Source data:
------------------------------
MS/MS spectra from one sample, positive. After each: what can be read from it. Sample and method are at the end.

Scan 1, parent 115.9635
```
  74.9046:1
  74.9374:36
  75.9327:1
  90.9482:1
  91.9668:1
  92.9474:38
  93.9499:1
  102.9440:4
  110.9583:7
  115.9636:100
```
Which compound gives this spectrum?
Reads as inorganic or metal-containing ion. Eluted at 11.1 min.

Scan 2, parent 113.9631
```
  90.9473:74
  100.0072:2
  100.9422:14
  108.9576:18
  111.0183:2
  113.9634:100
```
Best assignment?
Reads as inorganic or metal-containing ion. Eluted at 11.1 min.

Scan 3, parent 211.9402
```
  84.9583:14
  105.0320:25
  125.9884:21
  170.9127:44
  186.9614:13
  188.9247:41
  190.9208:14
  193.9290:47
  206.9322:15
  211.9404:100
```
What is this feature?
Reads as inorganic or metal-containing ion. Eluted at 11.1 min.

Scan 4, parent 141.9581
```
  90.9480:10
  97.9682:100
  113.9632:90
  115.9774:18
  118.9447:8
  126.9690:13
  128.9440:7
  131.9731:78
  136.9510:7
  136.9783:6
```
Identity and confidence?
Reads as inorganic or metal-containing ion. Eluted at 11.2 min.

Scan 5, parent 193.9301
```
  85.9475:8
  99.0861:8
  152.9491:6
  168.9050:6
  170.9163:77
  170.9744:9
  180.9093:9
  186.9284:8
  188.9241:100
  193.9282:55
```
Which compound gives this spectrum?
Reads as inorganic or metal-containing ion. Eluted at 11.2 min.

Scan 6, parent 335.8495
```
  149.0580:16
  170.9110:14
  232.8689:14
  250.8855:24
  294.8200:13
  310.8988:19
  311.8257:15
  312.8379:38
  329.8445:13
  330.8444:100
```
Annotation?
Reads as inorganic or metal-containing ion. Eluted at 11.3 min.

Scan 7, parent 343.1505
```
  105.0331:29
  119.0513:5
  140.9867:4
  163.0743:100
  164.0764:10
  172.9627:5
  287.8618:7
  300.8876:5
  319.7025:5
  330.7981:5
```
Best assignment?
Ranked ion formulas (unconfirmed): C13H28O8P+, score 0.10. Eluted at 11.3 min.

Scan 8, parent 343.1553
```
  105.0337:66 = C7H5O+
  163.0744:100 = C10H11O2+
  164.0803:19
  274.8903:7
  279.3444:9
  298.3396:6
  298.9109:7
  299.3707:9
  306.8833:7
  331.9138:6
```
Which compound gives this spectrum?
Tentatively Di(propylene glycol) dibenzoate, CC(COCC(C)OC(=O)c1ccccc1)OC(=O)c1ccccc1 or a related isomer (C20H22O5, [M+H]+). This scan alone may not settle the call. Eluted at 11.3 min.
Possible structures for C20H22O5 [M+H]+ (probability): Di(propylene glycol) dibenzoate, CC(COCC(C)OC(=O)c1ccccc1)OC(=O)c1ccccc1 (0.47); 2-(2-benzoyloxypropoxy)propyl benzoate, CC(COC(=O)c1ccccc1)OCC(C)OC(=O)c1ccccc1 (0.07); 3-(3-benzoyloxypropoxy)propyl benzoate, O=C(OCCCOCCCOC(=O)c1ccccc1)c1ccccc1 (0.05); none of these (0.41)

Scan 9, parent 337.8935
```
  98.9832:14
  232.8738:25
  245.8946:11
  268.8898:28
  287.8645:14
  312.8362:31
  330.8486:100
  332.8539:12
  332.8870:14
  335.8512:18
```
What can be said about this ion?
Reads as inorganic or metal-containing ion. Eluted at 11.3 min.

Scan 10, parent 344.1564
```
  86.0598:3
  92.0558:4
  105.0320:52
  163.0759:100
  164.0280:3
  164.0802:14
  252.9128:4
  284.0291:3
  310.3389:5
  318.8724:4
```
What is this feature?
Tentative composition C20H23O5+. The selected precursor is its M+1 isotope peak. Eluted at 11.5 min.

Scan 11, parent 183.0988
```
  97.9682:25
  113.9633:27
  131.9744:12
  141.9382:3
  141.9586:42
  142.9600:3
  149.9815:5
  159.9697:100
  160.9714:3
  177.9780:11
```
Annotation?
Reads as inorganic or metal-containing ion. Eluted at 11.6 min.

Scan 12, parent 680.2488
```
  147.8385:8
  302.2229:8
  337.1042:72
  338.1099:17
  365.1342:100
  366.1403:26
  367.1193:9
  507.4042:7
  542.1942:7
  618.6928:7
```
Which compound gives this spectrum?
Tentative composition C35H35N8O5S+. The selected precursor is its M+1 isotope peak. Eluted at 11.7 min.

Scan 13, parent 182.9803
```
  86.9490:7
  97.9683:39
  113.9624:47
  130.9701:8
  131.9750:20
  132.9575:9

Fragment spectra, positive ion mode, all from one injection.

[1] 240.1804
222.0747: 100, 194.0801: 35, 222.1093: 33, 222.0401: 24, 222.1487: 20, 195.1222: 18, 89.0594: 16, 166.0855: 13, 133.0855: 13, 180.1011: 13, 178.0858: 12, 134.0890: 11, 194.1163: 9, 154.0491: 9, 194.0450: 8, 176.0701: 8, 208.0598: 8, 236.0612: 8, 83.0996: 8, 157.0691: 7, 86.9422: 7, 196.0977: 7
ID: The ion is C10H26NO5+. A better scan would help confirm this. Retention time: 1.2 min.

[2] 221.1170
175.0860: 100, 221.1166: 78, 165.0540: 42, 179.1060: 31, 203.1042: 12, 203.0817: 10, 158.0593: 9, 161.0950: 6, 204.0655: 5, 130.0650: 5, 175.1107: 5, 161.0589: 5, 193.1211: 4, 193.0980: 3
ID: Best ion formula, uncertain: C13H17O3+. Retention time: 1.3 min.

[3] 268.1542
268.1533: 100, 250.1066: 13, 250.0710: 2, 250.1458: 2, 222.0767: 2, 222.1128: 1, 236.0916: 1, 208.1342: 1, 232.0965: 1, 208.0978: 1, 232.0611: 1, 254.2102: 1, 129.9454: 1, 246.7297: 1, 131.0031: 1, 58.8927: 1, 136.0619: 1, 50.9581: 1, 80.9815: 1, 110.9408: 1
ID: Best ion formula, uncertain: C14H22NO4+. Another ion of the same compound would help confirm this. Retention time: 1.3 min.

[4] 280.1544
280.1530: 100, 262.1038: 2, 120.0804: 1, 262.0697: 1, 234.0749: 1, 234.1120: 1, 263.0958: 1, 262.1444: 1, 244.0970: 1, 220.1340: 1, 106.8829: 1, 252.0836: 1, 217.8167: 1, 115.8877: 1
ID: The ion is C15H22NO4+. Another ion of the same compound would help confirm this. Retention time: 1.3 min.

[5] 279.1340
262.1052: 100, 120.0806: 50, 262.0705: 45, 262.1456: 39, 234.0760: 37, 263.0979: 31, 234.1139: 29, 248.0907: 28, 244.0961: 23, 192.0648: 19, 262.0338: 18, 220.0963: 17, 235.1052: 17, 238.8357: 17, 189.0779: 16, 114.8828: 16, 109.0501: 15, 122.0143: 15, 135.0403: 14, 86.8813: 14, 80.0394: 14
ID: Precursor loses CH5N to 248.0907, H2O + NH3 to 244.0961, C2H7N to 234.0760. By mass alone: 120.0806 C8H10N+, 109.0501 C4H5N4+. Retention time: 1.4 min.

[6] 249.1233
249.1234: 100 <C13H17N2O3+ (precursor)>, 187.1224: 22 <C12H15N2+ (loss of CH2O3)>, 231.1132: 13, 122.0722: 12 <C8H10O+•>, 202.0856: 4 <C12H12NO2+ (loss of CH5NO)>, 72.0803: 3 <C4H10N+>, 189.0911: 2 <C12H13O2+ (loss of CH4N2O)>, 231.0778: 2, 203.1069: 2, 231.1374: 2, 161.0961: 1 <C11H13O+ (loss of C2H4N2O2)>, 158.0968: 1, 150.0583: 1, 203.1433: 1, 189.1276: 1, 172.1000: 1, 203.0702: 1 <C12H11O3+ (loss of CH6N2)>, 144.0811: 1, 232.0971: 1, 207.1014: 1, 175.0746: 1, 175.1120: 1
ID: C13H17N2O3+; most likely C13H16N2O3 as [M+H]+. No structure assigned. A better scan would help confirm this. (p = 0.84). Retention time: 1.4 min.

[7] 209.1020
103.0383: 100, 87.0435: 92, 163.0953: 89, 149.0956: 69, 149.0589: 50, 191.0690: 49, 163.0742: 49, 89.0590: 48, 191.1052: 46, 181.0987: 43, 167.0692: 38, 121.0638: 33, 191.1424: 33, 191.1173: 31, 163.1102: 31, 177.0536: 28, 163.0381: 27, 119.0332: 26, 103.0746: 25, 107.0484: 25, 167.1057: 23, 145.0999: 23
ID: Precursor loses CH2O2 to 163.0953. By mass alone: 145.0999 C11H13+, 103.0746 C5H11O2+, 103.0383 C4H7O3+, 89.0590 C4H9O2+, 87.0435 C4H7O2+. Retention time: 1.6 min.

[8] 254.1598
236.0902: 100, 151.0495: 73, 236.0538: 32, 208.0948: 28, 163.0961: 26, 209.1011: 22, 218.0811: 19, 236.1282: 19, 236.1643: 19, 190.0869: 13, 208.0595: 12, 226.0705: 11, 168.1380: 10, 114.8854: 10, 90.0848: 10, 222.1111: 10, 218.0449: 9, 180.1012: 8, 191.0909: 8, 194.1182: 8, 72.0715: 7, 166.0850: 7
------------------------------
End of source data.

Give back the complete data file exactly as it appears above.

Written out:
MS/MS spectra from one sample, positive. After each: what can be read from it. Sample and method are at the end.

Scan 1, parent 115.9635
```
  74.9046:1
  74.9374:36
  75.9327:1
  90.9482:1
  91.9668:1
  92.9474:38
  93.9499:1
  102.9440:4
  110.9583:7
  115.9636:100
```
Which compound gives this spectrum?
Reads as inorganic or metal-containing ion. Eluted at 11.1 min.

Scan 2, parent 113.9631
```
  90.9473:74
  100.0072:2
  100.9422:14
  108.9576:18
  111.0183:2
  113.9634:100
```
Best assignment?
Reads as inorganic or metal-containing ion. Eluted at 11.1 min.

Scan 3, parent 211.9402
```
  84.9583:14
  105.0320:25
  125.9884:21
  170.9127:44
  186.9614:13
  188.9247:41
  190.9208:14
  193.9290:47
  206.9322:15
  211.9404:100
```
What is this feature?
Reads as inorganic or metal-containing ion. Eluted at 11.1 min.

Scan 4, parent 141.9581
```
  90.9480:10
  97.9682:100
  113.9632:90
  115.9774:18
  118.9447:8
  126.9690:13
  128.9440:7
  131.9731:78
  136.9510:7
  136.9783:6
```
Identity and confidence?
Reads as inorganic or metal-containing ion. Eluted at 11.2 min.

Scan 5, parent 193.9301
```
  85.9475:8
  99.0861:8
  152.9491:6
  168.9050:6
  170.9163:77
  170.9744:9
  180.9093:9
  186.9284:8
  188.9241:100
  193.9282:55
```
Which compound gives this spectrum?
Reads as inorganic or metal-containing ion. Eluted at 11.2 min.

Scan 6, parent 335.8495
```
  149.0580:16
  170.9110:14
  232.8689:14
  250.8855:24
  294.8200:13
  310.8988:19
  311.8257:15
  312.8379:38
  329.8445:13
  330.8444:100
```
Annotation?
Reads as inorganic or metal-containing ion. Eluted at 11.3 min.

Scan 7, parent 343.1505
```
  105.0331:29
  119.0513:5
  140.9867:4
  163.0743:100
  164.0764:10
  172.9627:5
  287.8618:7
  300.8876:5
  319.7025:5
  330.7981:5
```
Best assignment?
Ranked ion formulas (unconfirmed): C13H28O8P+, score 0.10. Eluted at 11.3 min.

Scan 8, parent 343.1553
```
  105.0337:66 = C7H5O+
  163.0744:100 = C10H11O2+
  164.0803:19
  274.8903:7
  279.3444:9
  298.3396:6
  298.9109:7
  299.3707:9
  306.8833:7
  331.9138:6
```
Which compound gives this spectrum?
Tentatively Di(propylene glycol) dibenzoate, CC(COCC(C)OC(=O)c1ccccc1)OC(=O)c1ccccc1 or a related isomer (C20H22O5, [M+H]+). This scan alone may not settle the call. Eluted at 11.3 min.
Possible structures for C20H22O5 [M+H]+ (probability): Di(propylene glycol) dibenzoate, CC(COCC(C)OC(=O)c1ccccc1)OC(=O)c1ccccc1 (0.47); 2-(2-benzoyloxypropoxy)propyl benzoate, CC(COC(=O)c1ccccc1)OCC(C)OC(=O)c1ccccc1 (0.07); 3-(3-benzoyloxypropoxy)propyl benzoate, O=C(OCCCOCCCOC(=O)c1ccccc1)c1ccccc1 (0.05); none of these (0.41)

Scan 9, parent 337.8935
```
  98.9832:14
  232.8738:25
  245.8946:11
  268.8898:28
  287.8645:14
  312.8362:31
  330.8486:100
  332.8539:12
  332.8870:14
  335.8512:18
```
What can be said about this ion?
Reads as inorganic or metal-containing ion. Eluted at 11.3 min.

Scan 10, parent 344.1564
```
  86.0598:3
  92.0558:4
  105.0320:52
  163.0759:100
  164.0280:3
  164.0802:14
  252.9128:4
  284.0291:3
  310.3389:5
  318.8724:4
```
What is this feature?
Tentative composition C20H23O5+. The selected precursor is its M+1 isotope peak. Eluted at 11.5 min.

Scan 11, parent 183.0988
```
  97.9682:25
  113.9633:27
  131.9744:12
  141.9382:3
  141.9586:42
  142.9600:3
  149.9815:5
  159.9697:100
  160.9714:3
  177.9780:11
```
Annotation?
Reads as inorganic or metal-containing ion. Eluted at 11.6 min.

Scan 12, parent 680.2488
```
  147.8385:8
  302.2229:8
  337.1042:72
  338.1099:17
  365.1342:100
  366.1403:26
  367.1193:9
  507.4042:7
  542.1942:7
  618.6928:7
```
Which compound gives this spectrum?
Tentative composition C35H35N8O5S+. The selected precursor is its M+1 isotope peak. Eluted at 11.7 min.

Scan 13, parent 182.9803
```
  86.9490:7
  97.9683:39
  113.9624:47
  130.9701:8
  131.9750:20
  132.9575:9

Fragment spectra, positive ion mode, all from one injection.

[1] 240.1804
222.0747: 100, 194.0801: 35, 222.1093: 33, 222.0401: 24, 222.1487: 20, 195.1222: 18, 89.0594: 16, 166.0855: 13, 133.0855: 13, 180.1011: 13, 178.0858: 12, 134.0890: 11, 194.1163: 9, 154.0491: 9, 194.0450: 8, 176.0701: 8, 208.0598: 8, 236.0612: 8, 83.0996: 8, 157.0691: 7, 86.9422: 7, 196.0977: 7
ID: The ion is C10H26NO5+. A better scan would help confirm this. Retention time: 1.2 min.

[2] 221.1170
175.0860: 100, 221.1166: 78, 165.0540: 42, 179.1060: 31, 203.1042: 12, 203.0817: 10, 158.0593: 9, 161.0950: 6, 204.0655: 5, 130.0650: 5, 175.1107: 5, 161.0589: 5, 193.1211: 4, 193.0980: 3
ID: Best ion formula, uncertain: C13H17O3+. Retention time: 1.3 min.

[3] 268.1542
268.1533: 100, 250.1066: 13, 250.0710: 2, 250.1458: 2, 222.0767: 2, 222.1128: 1, 236.0916: 1, 208.1342: 1, 232.0965: 1, 208.0978: 1, 232.0611: 1, 254.2102: 1, 129.9454: 1, 246.7297: 1, 131.0031: 1, 58.8927: 1, 136.0619: 1, 50.9581: 1, 80.9815: 1, 110.9408: 1
ID: Best ion formula, uncertain: C14H22NO4+. Another ion of the same compound would help confirm this. Retention time: 1.3 min.

[4] 280.1544
280.1530: 100, 262.1038: 2, 120.0804: 1, 262.0697: 1, 234.0749: 1, 234.1120: 1, 263.0958: 1, 262.1444: 1, 244.0970: 1, 220.1340: 1, 106.8829: 1, 252.0836: 1, 217.8167: 1, 115.8877: 1
ID: The ion is C15H22NO4+. Another ion of the same compound would help confirm this. Retention time: 1.3 min.

[5] 279.1340
262.1052: 100, 120.0806: 50, 262.0705: 45, 262.1456: 39, 234.0760: 37, 263.0979: 31, 234.1139: 29, 248.0907: 28, 244.0961: 23, 192.0648: 19, 262.0338: 18, 220.0963: 17, 235.1052: 17, 238.8357: 17, 189.0779: 16, 114.8828: 16, 109.0501: 15, 122.0143: 15, 135.0403: 14, 86.8813: 14, 80.0394: 14
ID: Precursor loses CH5N to 248.0907, H2O + NH3 to 244.0961, C2H7N to 234.0760. By mass alone: 120.0806 C8H10N+, 109.0501 C4H5N4+. Retention time: 1.4 min.

[6] 249.1233
249.1234: 100 <C13H17N2O3+ (precursor)>, 187.1224: 22 <C12H15N2+ (loss of CH2O3)>, 231.1132: 13, 122.0722: 12 <C8H10O+•>, 202.0856: 4 <C12H12NO2+ (loss of CH5NO)>, 72.0803: 3 <C4H10N+>, 189.0911: 2 <C12H13O2+ (loss of CH4N2O)>, 231.0778: 2, 203.1069: 2, 231.1374: 2, 161.0961: 1 <C11H13O+ (loss of C2H4N2O2)>, 158.0968: 1, 150.0583: 1, 203.1433: 1, 189.1276: 1, 172.1000: 1, 203.0702: 1 <C12H11O3+ (loss of CH6N2)>, 144.0811: 1, 232.0971: 1, 207.1014: 1, 175.0746: 1, 175.1120: 1
ID: C13H17N2O3+; most likely C13H16N2O3 as [M+H]+. No structure assigned. A better scan would help confirm this. (p = 0.84). Retention time: 1.4 min.

[7] 209.1020
103.0383: 100, 87.0435: 92, 163.0953: 89, 149.0956: 69, 149.0589: 50, 191.0690: 49, 163.0742: 49, 89.0590: 48, 191.1052: 46, 181.0987: 43, 167.0692: 38, 121.0638: 33, 191.1424: 33, 191.1173: 31, 163.1102: 31, 177.0536: 28, 163.0381: 27, 119.0332: 26, 103.0746: 25, 107.0484: 25, 167.1057: 23, 145.0999: 23
ID: Precursor loses CH2O2 to 163.0953. By mass alone: 145.0999 C11H13+, 103.0746 C5H11O2+, 103.0383 C4H7O3+, 89.0590 C4H9O2+, 87.0435 C4H7O2+. Retention time: 1.6 min.

[8] 254.1598
236.0902: 100, 151.0495: 73, 236.0538: 32, 208.0948: 28, 163.0961: 26, 209.1011: 22, 218.0811: 19, 236.1282: 19, 236.1643: 19, 190.0869: 13, 208.0595: 12, 226.0705: 11, 168.1380: 10, 114.8854: 10, 90.0848: 10, 222.1111: 10, 218.0449: 9, 180.1012: 8, 191.0909: 8, 194.1182: 8, 72.0715: 7, 166.0850: 7